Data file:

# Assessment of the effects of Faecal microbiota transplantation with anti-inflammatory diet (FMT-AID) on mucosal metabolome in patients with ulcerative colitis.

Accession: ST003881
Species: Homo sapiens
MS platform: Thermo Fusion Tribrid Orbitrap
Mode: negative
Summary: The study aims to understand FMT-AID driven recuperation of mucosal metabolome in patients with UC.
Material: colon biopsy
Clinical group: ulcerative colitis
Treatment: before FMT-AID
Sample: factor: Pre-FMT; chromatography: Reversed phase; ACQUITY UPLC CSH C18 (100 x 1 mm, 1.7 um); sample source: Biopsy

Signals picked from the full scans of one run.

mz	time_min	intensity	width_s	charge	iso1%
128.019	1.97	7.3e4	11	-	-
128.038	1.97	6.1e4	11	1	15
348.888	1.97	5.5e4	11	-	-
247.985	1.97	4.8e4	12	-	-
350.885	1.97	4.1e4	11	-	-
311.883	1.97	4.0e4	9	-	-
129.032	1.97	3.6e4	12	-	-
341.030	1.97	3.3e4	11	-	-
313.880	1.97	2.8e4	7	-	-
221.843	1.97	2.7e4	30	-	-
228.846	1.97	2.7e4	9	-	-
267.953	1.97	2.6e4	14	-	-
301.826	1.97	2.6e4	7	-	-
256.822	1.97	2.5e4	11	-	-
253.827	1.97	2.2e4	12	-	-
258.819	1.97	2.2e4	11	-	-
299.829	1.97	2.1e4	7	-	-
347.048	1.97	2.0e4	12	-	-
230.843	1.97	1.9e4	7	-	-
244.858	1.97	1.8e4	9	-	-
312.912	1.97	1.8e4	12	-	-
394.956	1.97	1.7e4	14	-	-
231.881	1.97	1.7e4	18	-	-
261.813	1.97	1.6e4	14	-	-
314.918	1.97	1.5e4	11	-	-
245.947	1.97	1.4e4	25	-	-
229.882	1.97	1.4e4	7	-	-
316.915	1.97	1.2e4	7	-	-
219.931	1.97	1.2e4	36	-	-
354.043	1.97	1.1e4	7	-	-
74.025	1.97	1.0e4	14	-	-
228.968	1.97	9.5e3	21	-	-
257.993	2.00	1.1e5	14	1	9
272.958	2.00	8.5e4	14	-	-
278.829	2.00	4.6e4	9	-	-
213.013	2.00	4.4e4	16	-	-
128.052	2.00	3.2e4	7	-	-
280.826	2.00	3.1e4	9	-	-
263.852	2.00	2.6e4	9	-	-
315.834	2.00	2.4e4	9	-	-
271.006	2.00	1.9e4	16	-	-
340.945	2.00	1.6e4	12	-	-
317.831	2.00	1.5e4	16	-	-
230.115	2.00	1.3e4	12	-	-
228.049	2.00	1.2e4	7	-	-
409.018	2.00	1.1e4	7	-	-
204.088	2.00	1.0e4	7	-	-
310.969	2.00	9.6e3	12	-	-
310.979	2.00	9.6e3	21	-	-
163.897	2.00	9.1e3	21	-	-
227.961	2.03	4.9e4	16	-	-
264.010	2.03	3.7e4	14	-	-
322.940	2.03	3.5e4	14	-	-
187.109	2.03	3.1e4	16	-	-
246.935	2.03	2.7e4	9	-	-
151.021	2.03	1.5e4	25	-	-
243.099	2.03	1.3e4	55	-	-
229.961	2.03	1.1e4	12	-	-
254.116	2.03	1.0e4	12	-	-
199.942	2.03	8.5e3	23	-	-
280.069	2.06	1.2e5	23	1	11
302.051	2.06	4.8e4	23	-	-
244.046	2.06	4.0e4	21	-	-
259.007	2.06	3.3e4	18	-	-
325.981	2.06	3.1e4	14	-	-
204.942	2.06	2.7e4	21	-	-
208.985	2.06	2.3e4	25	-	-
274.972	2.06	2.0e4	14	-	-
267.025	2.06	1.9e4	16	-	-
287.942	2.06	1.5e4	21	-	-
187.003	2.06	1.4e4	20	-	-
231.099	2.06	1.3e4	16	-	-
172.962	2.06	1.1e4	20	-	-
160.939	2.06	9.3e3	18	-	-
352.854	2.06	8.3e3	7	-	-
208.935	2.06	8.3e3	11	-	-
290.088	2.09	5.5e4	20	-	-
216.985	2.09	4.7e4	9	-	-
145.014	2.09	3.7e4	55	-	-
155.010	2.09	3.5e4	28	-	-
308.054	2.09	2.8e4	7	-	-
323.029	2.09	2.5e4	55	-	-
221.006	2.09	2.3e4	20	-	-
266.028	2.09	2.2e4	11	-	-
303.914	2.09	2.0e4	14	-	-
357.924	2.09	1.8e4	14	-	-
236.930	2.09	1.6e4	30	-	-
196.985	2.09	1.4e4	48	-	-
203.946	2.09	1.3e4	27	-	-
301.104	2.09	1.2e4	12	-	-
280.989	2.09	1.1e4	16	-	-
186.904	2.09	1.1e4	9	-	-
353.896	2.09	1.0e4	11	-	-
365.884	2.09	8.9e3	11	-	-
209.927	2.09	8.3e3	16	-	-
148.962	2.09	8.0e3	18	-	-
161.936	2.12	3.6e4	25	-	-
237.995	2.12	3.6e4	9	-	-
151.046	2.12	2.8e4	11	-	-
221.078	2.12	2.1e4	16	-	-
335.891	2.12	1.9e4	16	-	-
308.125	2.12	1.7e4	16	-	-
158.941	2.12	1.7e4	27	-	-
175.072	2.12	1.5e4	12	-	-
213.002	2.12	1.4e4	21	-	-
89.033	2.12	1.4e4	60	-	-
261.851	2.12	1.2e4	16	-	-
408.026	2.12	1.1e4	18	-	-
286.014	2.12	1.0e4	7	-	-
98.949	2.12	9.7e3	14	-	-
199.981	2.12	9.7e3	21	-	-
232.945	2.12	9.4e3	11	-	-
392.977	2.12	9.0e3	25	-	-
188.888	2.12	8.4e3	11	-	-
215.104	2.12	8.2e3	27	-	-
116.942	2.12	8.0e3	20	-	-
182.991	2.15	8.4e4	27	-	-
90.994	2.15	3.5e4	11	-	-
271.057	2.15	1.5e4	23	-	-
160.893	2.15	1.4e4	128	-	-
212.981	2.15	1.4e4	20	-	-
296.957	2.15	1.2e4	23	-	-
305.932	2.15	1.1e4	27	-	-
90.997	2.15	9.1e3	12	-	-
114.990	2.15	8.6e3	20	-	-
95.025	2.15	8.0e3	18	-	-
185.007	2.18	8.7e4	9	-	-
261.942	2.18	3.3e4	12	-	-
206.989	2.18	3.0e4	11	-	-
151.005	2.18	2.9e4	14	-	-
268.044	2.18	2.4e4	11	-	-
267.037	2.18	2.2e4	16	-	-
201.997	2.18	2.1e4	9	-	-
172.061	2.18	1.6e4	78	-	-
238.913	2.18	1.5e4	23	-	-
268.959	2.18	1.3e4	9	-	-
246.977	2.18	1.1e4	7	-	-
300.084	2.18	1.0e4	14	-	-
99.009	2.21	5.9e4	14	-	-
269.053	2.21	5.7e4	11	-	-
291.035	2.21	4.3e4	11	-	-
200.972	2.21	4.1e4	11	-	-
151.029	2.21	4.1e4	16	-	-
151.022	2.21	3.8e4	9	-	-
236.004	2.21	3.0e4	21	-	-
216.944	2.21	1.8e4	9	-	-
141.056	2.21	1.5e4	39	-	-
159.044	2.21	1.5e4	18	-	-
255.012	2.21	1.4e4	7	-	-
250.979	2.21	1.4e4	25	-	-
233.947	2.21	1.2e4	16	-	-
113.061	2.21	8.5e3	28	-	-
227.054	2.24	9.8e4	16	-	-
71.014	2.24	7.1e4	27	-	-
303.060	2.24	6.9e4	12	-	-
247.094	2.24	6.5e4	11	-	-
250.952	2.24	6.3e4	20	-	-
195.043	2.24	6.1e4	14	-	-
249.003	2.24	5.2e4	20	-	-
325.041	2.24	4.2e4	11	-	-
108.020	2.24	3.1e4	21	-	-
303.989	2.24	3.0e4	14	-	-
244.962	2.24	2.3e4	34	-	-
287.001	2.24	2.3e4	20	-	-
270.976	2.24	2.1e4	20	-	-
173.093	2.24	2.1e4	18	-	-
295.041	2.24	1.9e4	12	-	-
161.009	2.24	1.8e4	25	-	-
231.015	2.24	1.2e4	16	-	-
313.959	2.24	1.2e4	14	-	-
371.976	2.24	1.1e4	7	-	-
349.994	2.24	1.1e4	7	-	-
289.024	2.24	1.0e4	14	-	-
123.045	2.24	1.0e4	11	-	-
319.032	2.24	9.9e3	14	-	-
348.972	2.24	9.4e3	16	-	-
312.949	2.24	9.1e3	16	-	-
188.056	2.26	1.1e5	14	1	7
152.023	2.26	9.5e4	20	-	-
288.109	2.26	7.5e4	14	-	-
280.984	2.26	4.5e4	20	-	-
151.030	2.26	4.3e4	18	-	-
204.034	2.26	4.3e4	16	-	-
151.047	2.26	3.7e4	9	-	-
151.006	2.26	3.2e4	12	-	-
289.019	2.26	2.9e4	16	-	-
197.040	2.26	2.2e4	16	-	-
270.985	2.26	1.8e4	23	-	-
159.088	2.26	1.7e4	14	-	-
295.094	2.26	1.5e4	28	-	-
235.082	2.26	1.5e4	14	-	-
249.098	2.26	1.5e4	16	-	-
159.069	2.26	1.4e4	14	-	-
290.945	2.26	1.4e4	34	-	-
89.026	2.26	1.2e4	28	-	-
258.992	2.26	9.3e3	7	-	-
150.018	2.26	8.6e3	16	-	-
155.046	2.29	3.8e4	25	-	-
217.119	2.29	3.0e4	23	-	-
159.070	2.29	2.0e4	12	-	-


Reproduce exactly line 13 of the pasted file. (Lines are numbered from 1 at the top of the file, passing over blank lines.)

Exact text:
128.019	1.97	7.3e4	11	-	-